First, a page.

By Reed Adam, Capay Valley Farm Shop
At first glance, the almost-completed Manas Ranch Old Style Custom Meat Market, located on Highway 16 just east of Esparto, appears identical to the packing houses and storage sheds that dot this rich agricultural landscape near Yolo County’s Capay Valley. Only the sign, which adorns the front of the building’s entryway on the side of the highway, hints that this place is something altogether different.
The Manas Ranch Old Style Custom Meat Market is the end result of years of hard work by many, but especially its’ owners, Fred and Alice Manas. Fred Manas is a descendant of a cattle ranching and farming family originally from Spain that settled in Western Yolo County in the late 19th Century. Today, the Manas family raises beef on nearly 2000 acres in Napa and Yolo Counties and peaches in an orchard just outside Esparto. For years, the Manases and many other small meat producers have noted the lack of a processing facility in Yolo County: farmers raising cattle or pork must take their animals to a facility near Orland for slaughtering and processing. To fill this need, Fred and Alice began working over seven years ago to design and construct a facility near Esparto. With the expertise of Jim Holt, who ran the meat lab at CSU Chico for thirty years, this dream slowly became a reality.
A tour of the interior of the Manas Ranch Old Style Custom Meat Market provides an insight into the passion and dedication of its owners and the complexity of processing meat according to the regulations of the U.S. Department of Agriculture. The Meat Market is a processing facility only, which means that the animals must already be slaughtered and cleaned before entry. According to owner Fred Manas: “everything comes in clean, if it’s not clean, it doesn’t come in.” This applies to everyone, whether it be a hunter bringing in a freshly killed deer or a small farmer who raises pastured pork nearby in the Capay Valley. Upon entry, all meat immediately receives a bar code that contains information about its’ origin as well as specifics about how it should be processed. Depending on the type of meat, the animal will remain in a refrigerated room for up to a month before entering the cut room. After the meat is cut, it can either be wrapped and sold, or put into either a state of the art smoker, marinade tumbler, or, if the desired result is sausage or salami, a dry cure room for up to 100 days. In order to comply with USDA regulations, the temperature of the meat must be recorded throughout the entire process. The Manases have installed a sophisticated temperature management system that turns off and on coolers as they are needed, instead of running them constantly, which will save on energy costs. Foaming sanitizer dispensers installed in many of the doorways of the facility ensure that bacteria will not be transferred from room to room on the boots of the employees.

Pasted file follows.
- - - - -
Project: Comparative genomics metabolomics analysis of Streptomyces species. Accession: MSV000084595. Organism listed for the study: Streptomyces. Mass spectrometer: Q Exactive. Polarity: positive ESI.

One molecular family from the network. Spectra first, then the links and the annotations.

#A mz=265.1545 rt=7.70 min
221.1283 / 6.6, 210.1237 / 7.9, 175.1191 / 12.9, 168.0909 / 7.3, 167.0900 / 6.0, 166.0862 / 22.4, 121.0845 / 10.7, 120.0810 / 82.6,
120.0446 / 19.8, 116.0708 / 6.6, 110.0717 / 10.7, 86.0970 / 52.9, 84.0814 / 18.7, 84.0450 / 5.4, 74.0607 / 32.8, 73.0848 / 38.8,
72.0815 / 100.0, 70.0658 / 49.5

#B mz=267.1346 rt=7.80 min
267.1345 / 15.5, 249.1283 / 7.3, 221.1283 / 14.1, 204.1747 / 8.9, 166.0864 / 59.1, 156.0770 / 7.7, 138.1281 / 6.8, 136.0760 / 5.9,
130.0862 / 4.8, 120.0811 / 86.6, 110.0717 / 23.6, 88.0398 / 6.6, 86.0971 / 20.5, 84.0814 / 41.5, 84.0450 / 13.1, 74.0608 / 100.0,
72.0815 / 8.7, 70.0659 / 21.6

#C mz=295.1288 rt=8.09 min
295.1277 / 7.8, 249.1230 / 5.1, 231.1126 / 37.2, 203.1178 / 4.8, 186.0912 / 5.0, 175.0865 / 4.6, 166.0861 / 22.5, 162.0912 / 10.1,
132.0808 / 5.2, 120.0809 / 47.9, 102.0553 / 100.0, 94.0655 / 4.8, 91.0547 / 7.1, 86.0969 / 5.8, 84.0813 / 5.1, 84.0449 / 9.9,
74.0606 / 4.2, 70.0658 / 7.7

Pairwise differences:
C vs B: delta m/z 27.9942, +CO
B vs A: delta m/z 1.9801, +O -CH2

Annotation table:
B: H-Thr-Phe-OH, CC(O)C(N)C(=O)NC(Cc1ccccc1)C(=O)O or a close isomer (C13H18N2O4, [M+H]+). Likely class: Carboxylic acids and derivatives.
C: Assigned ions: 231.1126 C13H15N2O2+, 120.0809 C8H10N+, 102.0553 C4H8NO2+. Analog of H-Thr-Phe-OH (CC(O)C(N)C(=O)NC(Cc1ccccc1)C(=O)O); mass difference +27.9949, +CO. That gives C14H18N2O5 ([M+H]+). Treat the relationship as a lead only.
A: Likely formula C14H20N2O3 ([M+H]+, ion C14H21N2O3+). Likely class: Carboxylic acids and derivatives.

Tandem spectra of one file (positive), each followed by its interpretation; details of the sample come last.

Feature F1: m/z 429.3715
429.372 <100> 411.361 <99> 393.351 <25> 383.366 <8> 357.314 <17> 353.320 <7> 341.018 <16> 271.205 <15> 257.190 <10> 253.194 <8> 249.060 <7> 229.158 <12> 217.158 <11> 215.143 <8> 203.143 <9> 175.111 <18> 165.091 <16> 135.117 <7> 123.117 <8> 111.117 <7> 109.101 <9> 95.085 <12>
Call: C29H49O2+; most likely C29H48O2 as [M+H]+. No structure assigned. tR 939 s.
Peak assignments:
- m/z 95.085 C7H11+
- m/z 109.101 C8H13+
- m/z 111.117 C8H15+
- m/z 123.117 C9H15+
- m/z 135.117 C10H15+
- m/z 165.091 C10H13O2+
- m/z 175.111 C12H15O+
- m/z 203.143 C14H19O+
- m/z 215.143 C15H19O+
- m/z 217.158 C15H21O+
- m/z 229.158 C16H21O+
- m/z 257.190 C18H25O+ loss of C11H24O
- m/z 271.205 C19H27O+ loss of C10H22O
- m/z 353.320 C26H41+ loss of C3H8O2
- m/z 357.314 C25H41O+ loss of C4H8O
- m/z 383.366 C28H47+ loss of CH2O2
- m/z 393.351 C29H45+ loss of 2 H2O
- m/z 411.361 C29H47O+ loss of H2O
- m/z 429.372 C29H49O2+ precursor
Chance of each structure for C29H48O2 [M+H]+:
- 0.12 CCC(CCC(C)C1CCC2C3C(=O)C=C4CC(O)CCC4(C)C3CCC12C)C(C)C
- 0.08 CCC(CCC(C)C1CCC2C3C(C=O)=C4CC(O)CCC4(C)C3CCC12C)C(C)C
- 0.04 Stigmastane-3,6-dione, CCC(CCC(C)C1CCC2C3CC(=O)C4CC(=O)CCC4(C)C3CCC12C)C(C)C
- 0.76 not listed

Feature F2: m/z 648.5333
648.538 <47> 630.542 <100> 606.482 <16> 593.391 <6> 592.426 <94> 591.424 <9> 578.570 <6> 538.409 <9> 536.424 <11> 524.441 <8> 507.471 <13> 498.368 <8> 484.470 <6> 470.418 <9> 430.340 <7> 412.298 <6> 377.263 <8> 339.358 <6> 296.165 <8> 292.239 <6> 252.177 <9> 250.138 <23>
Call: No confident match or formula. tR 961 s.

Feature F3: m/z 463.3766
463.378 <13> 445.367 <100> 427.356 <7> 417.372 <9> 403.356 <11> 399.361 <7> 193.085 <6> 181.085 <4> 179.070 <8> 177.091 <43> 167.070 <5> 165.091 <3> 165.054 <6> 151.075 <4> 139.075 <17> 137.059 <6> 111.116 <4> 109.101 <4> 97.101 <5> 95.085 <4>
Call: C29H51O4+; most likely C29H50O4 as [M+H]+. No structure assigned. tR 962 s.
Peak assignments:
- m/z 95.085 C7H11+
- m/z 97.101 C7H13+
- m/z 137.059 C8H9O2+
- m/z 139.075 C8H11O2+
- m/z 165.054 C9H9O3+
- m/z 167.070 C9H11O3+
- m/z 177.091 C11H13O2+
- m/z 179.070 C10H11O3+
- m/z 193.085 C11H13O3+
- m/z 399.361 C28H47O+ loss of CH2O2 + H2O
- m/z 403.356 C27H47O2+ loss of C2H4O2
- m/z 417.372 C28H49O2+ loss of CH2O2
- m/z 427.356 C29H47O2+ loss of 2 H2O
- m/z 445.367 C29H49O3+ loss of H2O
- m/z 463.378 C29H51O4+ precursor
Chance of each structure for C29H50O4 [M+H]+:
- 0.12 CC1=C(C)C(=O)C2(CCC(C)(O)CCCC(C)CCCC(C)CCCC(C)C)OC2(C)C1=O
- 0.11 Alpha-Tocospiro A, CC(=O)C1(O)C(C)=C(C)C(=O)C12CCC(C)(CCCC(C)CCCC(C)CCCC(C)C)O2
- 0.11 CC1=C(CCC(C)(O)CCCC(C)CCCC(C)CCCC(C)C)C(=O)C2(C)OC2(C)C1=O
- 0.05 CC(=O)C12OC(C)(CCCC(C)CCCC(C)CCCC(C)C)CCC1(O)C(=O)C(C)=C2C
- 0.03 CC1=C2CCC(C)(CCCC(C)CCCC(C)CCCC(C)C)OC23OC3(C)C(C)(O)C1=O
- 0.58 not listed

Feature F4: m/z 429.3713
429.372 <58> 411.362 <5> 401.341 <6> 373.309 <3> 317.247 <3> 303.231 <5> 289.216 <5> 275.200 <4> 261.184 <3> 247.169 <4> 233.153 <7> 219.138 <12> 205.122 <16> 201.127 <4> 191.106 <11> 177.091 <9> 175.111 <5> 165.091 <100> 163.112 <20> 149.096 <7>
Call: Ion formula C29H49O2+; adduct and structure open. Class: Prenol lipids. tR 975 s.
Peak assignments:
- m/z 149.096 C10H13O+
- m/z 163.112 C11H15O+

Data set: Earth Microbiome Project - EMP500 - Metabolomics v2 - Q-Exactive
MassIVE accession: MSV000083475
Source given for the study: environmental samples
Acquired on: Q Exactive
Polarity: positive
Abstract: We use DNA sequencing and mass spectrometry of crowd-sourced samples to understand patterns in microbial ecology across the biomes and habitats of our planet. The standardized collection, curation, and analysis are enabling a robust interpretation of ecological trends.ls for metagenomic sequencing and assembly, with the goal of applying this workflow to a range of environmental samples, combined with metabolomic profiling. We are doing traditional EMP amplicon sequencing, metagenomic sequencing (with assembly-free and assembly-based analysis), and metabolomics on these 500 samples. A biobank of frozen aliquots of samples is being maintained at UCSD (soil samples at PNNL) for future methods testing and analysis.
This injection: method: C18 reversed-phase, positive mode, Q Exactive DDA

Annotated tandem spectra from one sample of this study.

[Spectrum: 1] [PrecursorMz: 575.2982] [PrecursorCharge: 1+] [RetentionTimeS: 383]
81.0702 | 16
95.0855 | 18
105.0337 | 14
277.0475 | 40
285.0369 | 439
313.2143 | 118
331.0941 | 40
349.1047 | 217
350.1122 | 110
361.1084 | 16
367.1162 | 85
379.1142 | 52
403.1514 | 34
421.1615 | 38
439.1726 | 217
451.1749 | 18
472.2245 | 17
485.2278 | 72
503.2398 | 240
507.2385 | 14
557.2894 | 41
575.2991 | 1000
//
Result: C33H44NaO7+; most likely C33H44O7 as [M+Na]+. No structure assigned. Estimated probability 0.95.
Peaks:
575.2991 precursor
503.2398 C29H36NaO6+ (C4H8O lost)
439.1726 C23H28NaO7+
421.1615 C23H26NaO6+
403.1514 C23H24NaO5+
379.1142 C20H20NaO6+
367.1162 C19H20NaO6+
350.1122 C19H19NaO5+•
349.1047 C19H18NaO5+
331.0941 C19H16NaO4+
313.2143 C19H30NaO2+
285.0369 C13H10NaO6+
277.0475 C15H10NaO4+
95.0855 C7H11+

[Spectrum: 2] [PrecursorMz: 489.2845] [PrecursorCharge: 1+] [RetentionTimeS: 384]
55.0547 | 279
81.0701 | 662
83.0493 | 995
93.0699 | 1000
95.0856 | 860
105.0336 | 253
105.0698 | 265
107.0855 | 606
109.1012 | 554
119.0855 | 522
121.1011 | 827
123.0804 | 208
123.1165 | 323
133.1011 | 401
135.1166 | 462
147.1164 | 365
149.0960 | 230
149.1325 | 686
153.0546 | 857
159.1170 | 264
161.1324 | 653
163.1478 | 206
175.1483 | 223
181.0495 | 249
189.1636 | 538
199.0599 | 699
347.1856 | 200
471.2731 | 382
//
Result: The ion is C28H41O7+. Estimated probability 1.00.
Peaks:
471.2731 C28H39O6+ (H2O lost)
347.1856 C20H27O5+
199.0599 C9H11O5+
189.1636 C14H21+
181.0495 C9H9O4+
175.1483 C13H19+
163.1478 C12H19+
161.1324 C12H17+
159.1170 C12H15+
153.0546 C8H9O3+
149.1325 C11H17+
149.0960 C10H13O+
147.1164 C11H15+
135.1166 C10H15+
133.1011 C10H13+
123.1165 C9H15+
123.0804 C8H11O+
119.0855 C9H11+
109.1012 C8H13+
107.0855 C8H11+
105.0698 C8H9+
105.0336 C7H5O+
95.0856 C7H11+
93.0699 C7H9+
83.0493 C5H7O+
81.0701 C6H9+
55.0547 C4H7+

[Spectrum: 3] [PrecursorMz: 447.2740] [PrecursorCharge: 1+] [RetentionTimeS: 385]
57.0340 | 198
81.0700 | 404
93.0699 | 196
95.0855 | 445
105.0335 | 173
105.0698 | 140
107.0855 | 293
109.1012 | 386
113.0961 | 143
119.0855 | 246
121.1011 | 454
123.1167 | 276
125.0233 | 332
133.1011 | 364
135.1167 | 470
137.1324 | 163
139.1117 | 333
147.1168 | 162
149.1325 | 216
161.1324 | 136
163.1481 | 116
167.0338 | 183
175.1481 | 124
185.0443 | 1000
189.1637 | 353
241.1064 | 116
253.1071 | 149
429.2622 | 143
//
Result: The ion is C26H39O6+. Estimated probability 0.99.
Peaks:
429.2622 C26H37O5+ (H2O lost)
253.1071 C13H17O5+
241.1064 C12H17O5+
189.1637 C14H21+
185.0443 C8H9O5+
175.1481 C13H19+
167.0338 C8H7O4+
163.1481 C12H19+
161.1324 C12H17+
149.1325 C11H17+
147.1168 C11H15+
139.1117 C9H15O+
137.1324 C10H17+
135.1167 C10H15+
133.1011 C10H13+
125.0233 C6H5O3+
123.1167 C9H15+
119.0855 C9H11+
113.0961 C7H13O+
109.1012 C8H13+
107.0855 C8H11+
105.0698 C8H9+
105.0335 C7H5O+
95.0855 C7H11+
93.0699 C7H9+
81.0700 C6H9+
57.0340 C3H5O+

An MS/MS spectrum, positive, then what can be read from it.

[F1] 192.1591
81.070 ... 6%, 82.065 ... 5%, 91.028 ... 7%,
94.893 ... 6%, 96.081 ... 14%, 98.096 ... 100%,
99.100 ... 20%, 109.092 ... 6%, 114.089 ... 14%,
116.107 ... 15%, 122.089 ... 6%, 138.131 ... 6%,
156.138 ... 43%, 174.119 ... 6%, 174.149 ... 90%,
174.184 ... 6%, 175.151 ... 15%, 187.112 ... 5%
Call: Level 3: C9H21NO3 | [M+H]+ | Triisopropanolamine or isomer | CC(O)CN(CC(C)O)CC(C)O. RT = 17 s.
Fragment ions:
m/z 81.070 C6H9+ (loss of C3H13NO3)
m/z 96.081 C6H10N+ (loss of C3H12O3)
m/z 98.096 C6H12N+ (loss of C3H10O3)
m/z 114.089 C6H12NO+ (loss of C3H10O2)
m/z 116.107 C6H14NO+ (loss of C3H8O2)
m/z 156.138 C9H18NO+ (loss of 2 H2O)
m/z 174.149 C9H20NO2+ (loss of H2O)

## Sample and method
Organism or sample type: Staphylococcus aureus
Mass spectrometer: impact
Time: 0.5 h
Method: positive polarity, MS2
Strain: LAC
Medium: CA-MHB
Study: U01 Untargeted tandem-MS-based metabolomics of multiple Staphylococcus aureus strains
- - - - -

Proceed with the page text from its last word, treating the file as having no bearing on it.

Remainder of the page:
Initially, the Manases will employ three people at the Meat Market, but as business picks up, they hope to have six workers by the fall. Judging from the attendance at the producers’ tour, whose participants traveled from as far away as Alturas in Modoc County in far Northeastern California to visit the facility, the Manases anticipate brisk business from the greater Northern California region. The Old Style Custom Meat Market is an important stop in the complex path that meat produced on small farms must follow from pasture to fork. It is a state of the art facility that will assure that the meat sold to the customer will be of the highest quality. For those who plan to visit the Meat Market, the Manases will begin selling meat and deli sandwiches from the facility starting this summer, offering passer-byes the opportunity to taste the difference in small farm and sustainably produced meat.